Drinks to-go, for good?

Lawmakers consider extending carry-out alcohol sales from restaurants


Restaurants across the country lost about $120 billion in the early months of the pandemic — March to May 2021. In turn, states and local governments loosened laws in attempts to help them recoup some of those losses and make ends meet as the pandemic wore on throughout the year.

Boulder County, of course, did its part — municipalities closed down main corridors and allowed restaurants to expand outdoor dining options into the street. They also, with supportive guidance from the state, allowed restaurants to sell alcohol to-go. Nationwide, similar guidelines varied. Although some states had allowed some form of alcohol sales for carryout pre-pandemic, many, like Colorado, added on the ability to distribute single-serve cocktails in 2020.

It was a literal lifesaver for many restaurants. (Plus, it’s been kind of cool for us consumers.) Cocktails alone represented about 10% of restaurants’ to-go sales in the last year, according to Pew Charitable Trusts.

“It has been really important to restaurants during this crisis,” Mike Whatley, National Restaurant Association vice president of state and local affairs, told Pew. “Typically, alcohol, especially cocktails, is one of your highest margins. When you’re relying more on takeout and delivery, if you’re missing cocktails to-go you’re missing that revenue stream.”

But as soon as the benefits became evident, concerns crept in about the long-term availability of this option. Only three states and the District of Columbia have permanently approved alcohol to-go sales from restaurants. Now, Colorado lawmakers are considering a bill that would extend the current allowances for five more years.

Alternatively, if lawmakers don’t pass House Bill 21-1027, to-go alcohol sales would end in July.

In lockstep with the expanded service options, restaurateurs innovated to provide unique offerings. Many restaurants over the last year have provided half-price or otherwise discounted wine bottles from their wine lists, others have thrown in free pints of beer with purchases of dinner. Some created unique cocktails and cocktail kits made for at-home enjoyment.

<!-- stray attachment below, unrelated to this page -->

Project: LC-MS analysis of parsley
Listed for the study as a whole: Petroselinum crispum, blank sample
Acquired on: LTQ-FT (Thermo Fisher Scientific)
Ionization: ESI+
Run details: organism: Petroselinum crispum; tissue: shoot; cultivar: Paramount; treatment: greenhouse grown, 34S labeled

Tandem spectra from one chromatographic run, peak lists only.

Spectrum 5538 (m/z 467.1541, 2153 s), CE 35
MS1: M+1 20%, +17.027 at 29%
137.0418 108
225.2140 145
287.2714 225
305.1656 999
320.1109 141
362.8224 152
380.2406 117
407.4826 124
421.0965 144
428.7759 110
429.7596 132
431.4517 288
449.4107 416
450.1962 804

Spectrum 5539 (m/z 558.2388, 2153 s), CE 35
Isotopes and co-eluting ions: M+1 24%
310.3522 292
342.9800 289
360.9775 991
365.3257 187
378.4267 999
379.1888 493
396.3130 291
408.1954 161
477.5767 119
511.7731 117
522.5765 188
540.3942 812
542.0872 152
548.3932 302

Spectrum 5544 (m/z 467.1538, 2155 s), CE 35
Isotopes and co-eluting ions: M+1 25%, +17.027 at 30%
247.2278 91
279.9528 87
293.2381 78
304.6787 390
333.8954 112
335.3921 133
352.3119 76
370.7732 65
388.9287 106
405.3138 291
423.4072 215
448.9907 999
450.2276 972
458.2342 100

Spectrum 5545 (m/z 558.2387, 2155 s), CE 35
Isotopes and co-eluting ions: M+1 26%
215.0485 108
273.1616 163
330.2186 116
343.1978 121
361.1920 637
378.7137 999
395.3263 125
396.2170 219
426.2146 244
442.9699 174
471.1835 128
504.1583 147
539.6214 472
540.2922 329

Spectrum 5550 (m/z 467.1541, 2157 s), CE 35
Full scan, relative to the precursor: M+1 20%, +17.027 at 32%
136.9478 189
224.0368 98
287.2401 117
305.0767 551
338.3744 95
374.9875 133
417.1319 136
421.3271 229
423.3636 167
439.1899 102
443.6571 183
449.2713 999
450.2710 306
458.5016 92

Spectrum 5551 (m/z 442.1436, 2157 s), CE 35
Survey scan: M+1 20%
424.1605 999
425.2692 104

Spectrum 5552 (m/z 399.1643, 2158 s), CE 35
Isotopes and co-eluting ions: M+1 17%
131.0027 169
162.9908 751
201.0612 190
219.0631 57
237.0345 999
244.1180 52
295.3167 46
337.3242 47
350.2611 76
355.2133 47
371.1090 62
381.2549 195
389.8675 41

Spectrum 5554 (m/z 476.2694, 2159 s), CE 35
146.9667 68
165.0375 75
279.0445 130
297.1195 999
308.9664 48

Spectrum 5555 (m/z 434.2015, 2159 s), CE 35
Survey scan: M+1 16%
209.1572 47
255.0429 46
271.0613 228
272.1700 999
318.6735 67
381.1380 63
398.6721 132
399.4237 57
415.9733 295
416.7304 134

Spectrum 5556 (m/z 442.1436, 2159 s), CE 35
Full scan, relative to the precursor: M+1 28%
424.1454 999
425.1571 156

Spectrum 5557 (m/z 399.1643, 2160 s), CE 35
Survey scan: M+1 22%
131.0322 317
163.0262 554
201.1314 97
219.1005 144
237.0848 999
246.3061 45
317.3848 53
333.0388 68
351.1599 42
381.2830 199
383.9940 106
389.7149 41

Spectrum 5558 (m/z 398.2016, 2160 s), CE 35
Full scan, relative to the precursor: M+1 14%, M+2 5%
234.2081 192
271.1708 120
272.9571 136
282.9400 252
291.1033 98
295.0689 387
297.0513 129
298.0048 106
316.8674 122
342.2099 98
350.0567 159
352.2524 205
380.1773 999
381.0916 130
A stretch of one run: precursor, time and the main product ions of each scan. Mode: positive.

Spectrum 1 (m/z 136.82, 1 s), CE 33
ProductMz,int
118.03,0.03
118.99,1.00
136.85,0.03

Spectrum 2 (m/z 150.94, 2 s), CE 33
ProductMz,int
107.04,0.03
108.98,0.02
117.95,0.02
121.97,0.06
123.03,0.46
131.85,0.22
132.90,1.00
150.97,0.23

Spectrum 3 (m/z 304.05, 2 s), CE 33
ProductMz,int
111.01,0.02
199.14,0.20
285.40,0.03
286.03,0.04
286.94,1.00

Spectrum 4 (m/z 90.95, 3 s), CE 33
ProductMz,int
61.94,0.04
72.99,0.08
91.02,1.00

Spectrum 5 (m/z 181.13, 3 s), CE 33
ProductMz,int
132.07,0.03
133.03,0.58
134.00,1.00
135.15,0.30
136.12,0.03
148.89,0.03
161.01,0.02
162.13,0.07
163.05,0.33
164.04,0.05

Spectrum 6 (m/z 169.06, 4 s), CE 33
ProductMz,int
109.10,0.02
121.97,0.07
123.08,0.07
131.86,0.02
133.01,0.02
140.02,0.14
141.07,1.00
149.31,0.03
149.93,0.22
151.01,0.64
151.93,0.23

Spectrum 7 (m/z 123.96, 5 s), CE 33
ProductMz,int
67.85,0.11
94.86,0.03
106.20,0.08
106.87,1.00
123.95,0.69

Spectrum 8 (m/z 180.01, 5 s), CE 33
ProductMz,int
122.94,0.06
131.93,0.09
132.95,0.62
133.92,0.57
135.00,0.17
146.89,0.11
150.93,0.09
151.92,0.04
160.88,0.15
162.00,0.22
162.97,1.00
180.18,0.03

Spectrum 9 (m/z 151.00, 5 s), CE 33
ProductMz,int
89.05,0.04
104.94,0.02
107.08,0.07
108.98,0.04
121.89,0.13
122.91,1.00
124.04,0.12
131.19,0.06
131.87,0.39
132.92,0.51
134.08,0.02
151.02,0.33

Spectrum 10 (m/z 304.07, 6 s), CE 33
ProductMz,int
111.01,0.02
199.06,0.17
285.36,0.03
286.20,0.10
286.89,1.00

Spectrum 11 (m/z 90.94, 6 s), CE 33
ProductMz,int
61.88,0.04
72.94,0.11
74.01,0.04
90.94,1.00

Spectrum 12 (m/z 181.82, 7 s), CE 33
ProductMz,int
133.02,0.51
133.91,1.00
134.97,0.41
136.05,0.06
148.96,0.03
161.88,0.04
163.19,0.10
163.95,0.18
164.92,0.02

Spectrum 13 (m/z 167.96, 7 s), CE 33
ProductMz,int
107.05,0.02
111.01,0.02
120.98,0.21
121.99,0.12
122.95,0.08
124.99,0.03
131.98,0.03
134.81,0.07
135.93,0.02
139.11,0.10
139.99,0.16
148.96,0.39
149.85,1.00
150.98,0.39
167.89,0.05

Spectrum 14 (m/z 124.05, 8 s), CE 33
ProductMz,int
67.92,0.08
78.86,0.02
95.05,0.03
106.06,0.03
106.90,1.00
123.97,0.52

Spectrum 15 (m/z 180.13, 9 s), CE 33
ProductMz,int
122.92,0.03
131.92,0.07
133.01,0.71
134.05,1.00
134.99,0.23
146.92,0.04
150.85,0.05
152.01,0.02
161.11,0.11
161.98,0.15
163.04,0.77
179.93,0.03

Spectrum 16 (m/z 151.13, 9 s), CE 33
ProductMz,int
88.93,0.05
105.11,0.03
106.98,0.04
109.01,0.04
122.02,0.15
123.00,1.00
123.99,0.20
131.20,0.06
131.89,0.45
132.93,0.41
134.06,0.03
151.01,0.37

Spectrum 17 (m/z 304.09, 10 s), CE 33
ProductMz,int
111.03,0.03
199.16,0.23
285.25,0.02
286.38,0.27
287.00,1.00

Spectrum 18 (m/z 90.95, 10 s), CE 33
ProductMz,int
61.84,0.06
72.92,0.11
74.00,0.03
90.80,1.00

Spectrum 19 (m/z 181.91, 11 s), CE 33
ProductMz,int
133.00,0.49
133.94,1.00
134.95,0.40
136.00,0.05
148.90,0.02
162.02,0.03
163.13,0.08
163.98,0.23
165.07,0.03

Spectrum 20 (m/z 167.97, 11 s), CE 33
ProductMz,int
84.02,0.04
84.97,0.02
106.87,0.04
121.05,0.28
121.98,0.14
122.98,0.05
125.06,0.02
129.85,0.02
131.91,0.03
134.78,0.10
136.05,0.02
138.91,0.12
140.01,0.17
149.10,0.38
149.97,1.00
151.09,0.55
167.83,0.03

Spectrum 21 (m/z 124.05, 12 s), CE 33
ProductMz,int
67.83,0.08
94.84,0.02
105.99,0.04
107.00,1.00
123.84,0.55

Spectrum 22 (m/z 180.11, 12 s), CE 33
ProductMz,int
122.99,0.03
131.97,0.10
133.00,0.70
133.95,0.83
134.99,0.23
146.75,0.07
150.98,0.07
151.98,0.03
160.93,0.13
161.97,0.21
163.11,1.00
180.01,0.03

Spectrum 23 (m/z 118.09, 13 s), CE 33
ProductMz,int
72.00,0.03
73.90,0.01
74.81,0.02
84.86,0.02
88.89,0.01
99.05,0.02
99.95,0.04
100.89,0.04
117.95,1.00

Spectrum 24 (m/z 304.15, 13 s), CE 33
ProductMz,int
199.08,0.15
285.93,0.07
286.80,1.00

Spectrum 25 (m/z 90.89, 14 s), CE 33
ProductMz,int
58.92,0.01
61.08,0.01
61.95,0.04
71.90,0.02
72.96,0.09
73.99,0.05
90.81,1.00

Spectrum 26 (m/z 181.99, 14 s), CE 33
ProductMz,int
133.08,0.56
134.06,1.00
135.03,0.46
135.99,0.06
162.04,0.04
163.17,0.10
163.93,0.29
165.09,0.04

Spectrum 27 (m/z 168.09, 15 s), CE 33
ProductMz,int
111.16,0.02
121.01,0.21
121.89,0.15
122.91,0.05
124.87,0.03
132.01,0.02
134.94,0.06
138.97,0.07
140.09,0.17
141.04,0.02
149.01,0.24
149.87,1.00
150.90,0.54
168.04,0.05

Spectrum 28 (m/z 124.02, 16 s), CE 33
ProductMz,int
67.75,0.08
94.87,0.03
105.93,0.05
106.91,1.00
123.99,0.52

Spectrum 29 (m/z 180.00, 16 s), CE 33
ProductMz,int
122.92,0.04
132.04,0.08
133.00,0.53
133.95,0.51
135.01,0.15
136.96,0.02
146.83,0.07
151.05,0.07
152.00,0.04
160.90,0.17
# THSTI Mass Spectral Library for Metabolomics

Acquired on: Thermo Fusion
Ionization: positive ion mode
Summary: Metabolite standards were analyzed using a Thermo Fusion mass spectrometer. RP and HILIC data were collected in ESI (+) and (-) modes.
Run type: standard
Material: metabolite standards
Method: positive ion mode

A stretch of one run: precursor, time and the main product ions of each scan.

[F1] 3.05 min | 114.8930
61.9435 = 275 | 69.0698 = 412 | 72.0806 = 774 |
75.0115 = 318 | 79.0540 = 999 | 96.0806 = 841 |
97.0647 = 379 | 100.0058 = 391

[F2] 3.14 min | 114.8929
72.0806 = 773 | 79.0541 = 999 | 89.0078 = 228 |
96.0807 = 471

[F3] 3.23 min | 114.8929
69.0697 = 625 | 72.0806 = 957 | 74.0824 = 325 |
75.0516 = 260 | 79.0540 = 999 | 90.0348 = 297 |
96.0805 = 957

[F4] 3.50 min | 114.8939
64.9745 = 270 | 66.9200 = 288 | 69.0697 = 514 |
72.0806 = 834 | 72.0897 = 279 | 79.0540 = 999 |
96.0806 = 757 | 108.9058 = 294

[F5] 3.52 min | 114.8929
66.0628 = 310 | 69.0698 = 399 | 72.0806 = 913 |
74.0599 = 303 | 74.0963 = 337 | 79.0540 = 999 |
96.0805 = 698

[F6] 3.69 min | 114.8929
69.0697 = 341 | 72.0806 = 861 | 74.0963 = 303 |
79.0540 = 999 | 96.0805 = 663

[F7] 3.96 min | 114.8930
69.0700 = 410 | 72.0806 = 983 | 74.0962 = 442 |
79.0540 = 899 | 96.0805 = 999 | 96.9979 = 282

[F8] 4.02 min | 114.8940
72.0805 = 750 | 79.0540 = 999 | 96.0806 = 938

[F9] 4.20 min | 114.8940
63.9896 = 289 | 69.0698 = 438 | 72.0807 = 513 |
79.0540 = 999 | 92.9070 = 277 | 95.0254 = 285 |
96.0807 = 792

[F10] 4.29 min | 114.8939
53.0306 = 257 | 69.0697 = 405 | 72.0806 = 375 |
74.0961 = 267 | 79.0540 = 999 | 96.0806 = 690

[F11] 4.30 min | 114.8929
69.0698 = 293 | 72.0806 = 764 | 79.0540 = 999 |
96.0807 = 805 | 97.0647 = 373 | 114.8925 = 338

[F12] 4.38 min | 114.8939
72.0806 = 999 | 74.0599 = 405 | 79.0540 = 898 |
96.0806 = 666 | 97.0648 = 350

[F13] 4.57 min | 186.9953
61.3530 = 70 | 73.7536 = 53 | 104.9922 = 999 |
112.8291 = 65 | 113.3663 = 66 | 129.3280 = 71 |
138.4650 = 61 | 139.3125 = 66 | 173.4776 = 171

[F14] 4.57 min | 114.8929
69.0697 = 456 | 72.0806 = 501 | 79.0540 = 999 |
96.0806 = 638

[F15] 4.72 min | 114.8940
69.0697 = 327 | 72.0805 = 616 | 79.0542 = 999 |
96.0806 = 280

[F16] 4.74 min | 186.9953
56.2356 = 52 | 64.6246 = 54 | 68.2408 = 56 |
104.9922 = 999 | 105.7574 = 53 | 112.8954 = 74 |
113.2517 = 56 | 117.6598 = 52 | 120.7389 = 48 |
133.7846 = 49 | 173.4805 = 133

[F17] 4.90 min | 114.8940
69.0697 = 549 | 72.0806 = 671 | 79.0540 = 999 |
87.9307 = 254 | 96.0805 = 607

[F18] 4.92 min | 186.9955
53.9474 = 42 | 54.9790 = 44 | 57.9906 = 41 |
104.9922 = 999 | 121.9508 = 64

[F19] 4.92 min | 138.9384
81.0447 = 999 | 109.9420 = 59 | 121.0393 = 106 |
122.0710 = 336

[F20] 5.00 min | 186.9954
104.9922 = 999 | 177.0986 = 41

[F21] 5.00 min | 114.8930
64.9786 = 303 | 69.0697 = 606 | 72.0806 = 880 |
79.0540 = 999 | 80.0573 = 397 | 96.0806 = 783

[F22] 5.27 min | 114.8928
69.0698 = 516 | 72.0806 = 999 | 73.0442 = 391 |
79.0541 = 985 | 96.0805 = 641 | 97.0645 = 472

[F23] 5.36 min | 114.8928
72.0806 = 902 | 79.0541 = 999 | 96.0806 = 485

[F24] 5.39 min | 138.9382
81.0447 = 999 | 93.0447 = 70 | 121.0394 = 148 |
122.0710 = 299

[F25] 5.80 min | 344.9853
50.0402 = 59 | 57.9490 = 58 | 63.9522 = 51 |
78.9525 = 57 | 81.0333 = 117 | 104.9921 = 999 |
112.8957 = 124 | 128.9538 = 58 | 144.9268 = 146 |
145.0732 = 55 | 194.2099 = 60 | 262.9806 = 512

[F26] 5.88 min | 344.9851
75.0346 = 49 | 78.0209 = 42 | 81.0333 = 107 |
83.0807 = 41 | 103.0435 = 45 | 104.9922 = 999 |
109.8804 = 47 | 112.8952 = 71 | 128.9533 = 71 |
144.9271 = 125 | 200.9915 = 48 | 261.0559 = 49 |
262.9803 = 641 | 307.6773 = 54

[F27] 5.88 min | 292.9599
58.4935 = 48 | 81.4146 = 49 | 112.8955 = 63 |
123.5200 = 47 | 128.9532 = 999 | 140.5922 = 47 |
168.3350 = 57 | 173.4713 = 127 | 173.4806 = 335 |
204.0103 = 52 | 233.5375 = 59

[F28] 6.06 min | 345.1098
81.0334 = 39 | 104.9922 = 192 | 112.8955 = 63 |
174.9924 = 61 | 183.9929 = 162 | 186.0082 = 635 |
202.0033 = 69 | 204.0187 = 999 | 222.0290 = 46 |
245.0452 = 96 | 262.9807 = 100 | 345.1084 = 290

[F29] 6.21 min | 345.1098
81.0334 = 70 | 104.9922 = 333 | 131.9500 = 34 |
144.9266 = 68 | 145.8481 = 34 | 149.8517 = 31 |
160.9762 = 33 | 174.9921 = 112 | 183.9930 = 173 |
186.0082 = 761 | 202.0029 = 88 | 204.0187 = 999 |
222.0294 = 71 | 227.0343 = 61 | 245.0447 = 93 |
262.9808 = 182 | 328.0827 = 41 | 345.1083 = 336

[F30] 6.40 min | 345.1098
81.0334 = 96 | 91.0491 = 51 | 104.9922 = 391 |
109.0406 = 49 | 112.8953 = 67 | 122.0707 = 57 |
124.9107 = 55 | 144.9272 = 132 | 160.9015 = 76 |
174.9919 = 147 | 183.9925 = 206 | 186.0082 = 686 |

Big Red F, which operates several restaurants in Boulder County, categorized its pivots as “in-house liquor stores.” At West End Tavern, it launched West End Liqours, and at Lola Coastal Mexican, The Little Tequilla Shop.

The benefits to consumers, as Big Red F sees it, is that restaurants have forged connections with distributors to keep interesting options flowing to their operations. You can peruse the aisle of a liquor store, or, you can check out options at a local restaurant that are curated by a group of bartenders, bar managers and chefs that often source rarer finds than retail alcohol stores.

For instance, if you’re a bourbon fan, you might have to wait until distilleries release coveted batches and then, no kidding, track down the truck and stand in line at 8 a.m. to get your hands on something like George T. Stagg or Pappy Van Winkle. Because West End Tavern has bottles on its shelf, you can instead order from them, whenever (assuming they haven’t run out of it). Plus, you have the option to try spirits, wines and more at local restaurants before you commit to a bottle.

You’ll pay a premium for all this, and you always could’ve stopped in to a restaurant to try something before going to the liquor store to buy it, so there’s a fair amount of marketing involved. But the boost in convenience is substantial, and it helps restaurants survive.

“We’ll continue to sell to-go alcohol as long as we can from West End Liquors and The Little Tequila Shop,” says Big Red F COO Audrey Quistorff. “It’s an additional revenue stream for our restaurants that’s very important as we continue to rebound from the pandemic.”